Karnataka

Tamasha: This time for Deepika

On an enigmatic excursionThe film might be Ranbir’s but Deepika makes a bigger impact.  

Tamasha (Hindi)

Director: Imtiaz Ali

Starring: Ranbir Kapoor, Deepika Padukone, Piyush Mishra, Vivek Mushran



In contemporary Bollywood, love stories have undergone a far-reaching, fundamental transformation: from fighting the cruel world and family till the 90s, the lovers have been battling their own inner demons in circa 2000. Have I fallen in love or is it just friendship? To commit or not to commit?

Tamasha goes a step ahead from these seminal questions to dwell on something even more significant: finding your true, inner self that has been lost in the robotic work life, to discover and embrace the clown lurking behind the automaton in you. In that sense Tamasha could well be the next part in the Ranbir Kapoor-In-Evolution series of Hindi cinema that boasts of films like Wake Up Sid , Rockstar and Yeh Jawani Hai Deewani .

There is definitely a good thought that Imtiaz Ali invests in Tamasha and some moments do come alive and reach out very strongly. After all, a lot of us have been burning ourselves out, are caught in a rut, that too of our own choice.

Even the entire facade Imtiaz employs – of theatre, role playing and story telling – while referencing his own raconteur-filmmaker self, places Ranbir in a nice art and aesthetics context as against the mechanical mode. Moreover, Ranbir and Deepika Padukone work well together, be it communicating that buddy spirit, resisting love or giving in to it or confronting each other and facing up to the break up.

They belong to each other. But the telling of the tale becomes too turgid, ponderous and protracted. It’s then that the initial identification with the characters lapses into sheer disinterest and boredom. The conflict in the story works but the resolution is way too easy and pat.

The film is essentially about Ved (Ranbir) and his soulmate Tara (Deepika Padukone). About their togetherness as strangers and their loneliness in familiarity. Rather it’s only about Ved, a product manager who urgently needs to break free. Those around him, even the family members, are rather inconsequential or are caricaturised (boss Vivek Mushran) and over the top (story teller Piyush Mishra) or just shoved in as a pointless layer to the narrative (the singing auto driver).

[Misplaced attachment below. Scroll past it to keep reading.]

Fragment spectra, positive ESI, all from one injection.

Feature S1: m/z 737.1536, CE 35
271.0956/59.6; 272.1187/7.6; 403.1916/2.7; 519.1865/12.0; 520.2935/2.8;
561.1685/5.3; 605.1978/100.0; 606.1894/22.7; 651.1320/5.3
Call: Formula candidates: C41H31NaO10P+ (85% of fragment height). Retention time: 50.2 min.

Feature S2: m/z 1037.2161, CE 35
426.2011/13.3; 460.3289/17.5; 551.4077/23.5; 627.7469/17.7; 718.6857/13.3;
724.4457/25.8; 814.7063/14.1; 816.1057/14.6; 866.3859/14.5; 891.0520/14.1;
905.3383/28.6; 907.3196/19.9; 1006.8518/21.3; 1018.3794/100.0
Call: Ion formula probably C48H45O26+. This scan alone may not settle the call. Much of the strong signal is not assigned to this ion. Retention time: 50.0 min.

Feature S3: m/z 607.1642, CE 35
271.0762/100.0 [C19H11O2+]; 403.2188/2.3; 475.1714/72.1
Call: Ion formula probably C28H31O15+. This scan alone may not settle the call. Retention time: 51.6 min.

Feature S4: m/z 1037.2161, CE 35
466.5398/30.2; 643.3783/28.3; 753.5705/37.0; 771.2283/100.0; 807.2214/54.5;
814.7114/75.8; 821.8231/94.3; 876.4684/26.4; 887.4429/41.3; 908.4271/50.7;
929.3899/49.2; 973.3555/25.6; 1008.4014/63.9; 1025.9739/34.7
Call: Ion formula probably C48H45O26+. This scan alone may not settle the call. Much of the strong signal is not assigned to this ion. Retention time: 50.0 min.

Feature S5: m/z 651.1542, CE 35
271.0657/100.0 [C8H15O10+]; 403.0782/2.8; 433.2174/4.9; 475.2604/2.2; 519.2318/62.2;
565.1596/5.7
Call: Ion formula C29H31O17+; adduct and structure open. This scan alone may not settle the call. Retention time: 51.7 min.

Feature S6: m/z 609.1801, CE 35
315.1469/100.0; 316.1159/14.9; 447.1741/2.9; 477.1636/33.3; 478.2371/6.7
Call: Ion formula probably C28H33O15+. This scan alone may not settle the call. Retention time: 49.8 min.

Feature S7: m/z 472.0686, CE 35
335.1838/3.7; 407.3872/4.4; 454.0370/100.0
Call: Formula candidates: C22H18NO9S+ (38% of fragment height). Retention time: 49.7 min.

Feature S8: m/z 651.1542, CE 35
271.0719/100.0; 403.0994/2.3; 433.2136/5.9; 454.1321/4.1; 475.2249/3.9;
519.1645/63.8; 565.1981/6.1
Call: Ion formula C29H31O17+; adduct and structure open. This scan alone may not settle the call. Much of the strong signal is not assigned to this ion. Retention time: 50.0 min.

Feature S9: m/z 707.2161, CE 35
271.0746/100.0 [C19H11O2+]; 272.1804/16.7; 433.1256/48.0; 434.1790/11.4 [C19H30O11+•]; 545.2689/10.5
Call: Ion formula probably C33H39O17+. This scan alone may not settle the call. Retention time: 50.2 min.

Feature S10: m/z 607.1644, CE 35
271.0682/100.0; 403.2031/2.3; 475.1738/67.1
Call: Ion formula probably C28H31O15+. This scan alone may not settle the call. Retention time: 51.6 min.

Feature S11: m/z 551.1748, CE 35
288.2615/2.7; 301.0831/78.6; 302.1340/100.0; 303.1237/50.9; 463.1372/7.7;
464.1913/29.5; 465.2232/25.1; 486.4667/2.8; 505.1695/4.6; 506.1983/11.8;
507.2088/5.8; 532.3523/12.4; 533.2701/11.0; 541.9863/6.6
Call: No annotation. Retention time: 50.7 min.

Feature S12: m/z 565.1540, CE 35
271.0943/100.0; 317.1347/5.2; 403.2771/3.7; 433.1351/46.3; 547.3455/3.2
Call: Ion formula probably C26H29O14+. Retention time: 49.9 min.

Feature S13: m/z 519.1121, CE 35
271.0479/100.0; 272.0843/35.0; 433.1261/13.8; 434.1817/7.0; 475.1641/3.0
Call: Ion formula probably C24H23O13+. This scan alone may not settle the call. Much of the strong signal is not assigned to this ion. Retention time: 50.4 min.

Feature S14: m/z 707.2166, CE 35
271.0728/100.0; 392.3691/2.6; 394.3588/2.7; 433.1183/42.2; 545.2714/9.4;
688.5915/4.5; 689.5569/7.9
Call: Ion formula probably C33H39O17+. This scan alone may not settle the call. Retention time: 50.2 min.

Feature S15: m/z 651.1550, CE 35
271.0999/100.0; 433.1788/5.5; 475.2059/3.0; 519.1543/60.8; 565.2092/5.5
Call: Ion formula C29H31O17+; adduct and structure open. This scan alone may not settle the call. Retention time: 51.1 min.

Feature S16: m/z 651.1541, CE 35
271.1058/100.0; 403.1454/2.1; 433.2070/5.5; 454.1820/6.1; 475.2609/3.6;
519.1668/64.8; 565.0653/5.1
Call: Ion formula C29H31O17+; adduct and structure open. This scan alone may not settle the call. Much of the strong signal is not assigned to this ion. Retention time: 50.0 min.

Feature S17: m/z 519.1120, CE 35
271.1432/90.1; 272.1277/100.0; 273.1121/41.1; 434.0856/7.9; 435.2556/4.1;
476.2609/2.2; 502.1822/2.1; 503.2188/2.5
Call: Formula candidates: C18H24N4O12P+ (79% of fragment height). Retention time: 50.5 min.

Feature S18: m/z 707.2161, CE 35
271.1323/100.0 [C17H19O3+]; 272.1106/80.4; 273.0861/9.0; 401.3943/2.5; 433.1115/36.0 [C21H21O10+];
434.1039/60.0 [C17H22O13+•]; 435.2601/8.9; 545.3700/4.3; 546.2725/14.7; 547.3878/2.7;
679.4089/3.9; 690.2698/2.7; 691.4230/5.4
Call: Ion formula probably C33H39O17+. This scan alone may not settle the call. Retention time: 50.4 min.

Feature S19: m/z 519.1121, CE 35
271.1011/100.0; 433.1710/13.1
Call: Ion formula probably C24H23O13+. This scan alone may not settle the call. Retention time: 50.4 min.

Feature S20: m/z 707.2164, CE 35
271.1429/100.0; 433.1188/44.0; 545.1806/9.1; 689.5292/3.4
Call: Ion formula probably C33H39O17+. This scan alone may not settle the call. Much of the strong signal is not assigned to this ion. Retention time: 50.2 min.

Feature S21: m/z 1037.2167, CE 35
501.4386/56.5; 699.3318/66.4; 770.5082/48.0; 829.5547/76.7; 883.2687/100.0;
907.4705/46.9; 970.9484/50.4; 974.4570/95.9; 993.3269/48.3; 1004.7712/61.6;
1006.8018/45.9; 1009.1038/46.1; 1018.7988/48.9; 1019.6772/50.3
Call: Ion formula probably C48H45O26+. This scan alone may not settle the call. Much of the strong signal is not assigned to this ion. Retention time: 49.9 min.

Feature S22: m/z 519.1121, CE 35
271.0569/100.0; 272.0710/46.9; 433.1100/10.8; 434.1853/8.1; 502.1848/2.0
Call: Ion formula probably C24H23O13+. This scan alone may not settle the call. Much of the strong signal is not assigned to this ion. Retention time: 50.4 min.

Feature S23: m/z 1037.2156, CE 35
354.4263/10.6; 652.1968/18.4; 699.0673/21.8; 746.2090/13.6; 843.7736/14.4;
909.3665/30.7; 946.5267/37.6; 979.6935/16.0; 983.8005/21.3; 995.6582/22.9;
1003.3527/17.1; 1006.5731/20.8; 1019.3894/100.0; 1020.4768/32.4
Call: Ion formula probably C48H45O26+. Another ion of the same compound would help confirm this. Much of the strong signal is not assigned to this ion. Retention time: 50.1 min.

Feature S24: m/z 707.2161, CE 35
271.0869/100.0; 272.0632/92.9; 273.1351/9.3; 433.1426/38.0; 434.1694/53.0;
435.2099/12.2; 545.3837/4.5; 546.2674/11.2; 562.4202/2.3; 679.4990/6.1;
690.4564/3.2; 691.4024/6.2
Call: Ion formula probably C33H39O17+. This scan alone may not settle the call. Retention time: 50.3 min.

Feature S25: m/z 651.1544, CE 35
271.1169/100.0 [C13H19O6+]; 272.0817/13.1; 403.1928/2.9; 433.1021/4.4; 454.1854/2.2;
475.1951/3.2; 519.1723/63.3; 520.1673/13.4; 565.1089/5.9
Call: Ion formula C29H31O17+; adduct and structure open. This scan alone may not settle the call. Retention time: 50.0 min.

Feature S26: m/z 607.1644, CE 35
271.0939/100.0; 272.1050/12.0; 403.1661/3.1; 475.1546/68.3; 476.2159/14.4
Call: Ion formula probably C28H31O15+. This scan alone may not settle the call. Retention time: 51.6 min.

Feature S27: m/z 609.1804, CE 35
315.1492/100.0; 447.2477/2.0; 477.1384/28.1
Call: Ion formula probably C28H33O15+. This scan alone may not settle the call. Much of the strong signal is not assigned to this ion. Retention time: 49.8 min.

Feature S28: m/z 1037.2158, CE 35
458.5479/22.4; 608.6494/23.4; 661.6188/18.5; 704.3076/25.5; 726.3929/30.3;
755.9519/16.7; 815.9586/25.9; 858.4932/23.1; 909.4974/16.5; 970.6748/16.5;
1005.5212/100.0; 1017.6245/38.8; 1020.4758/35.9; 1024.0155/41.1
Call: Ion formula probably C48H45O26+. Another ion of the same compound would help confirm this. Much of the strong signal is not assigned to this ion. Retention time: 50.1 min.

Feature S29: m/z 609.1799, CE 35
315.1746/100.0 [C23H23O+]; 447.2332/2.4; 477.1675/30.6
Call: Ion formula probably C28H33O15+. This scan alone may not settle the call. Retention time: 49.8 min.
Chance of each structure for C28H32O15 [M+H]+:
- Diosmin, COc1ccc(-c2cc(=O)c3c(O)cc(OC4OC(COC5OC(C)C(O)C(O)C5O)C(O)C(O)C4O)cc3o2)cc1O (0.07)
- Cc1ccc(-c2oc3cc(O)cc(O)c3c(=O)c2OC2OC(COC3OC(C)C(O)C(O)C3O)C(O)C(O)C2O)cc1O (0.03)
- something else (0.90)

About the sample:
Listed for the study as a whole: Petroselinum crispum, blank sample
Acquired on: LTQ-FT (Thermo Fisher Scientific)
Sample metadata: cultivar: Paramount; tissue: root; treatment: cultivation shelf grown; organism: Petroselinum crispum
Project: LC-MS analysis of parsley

In between, there is the familiar romanticisation of journeys (in this case we go to Corsica via Delhi, Shimla and Kolkata) — the moment when you get familiar with yourself, when you connect with strangers and find your soul mate. Travel typifies “carpe diem”, when you live for the moment. However, as a viewer who has travelled a lot, it can also leave you feeling utterly frustrated — why doesn’t this happen to me? Why does the seat next to yours in the plane always get taken by the grumpiest guy?

The woman is confined to playing the supporting role. The one who invests in a relationship, the one who expresses her feelings and seeks a direction in love. She is also the trigger, the mirror in which the hero will eventually spot his real reflection, the one who will make him realise that he is much more than regular and mediocre. Which is all very fine. She is clearly less confused and more evolved than the man more so if she happens to be played by the lovely Deepika.

The film might be Ranbir’s and he might be good and earnest and all that but Deepika makes a bigger impact. So, for a change, next time, turning the tables won’t be such a bad idea either.

Questions of career, competition and success and of commitment are as big dilemmas for women in modern, urban India as they are for men. Why not have the heroine grapple with them for a change and let the hero become her mirror? High time our filmy boys became men and moved on, leaving the stage for women.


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Printable version | Jul 28, 2021 9:16:37 PM | https://www.thehindu.com/news/national/karnataka/this-time-for-deepika/article7925626.ece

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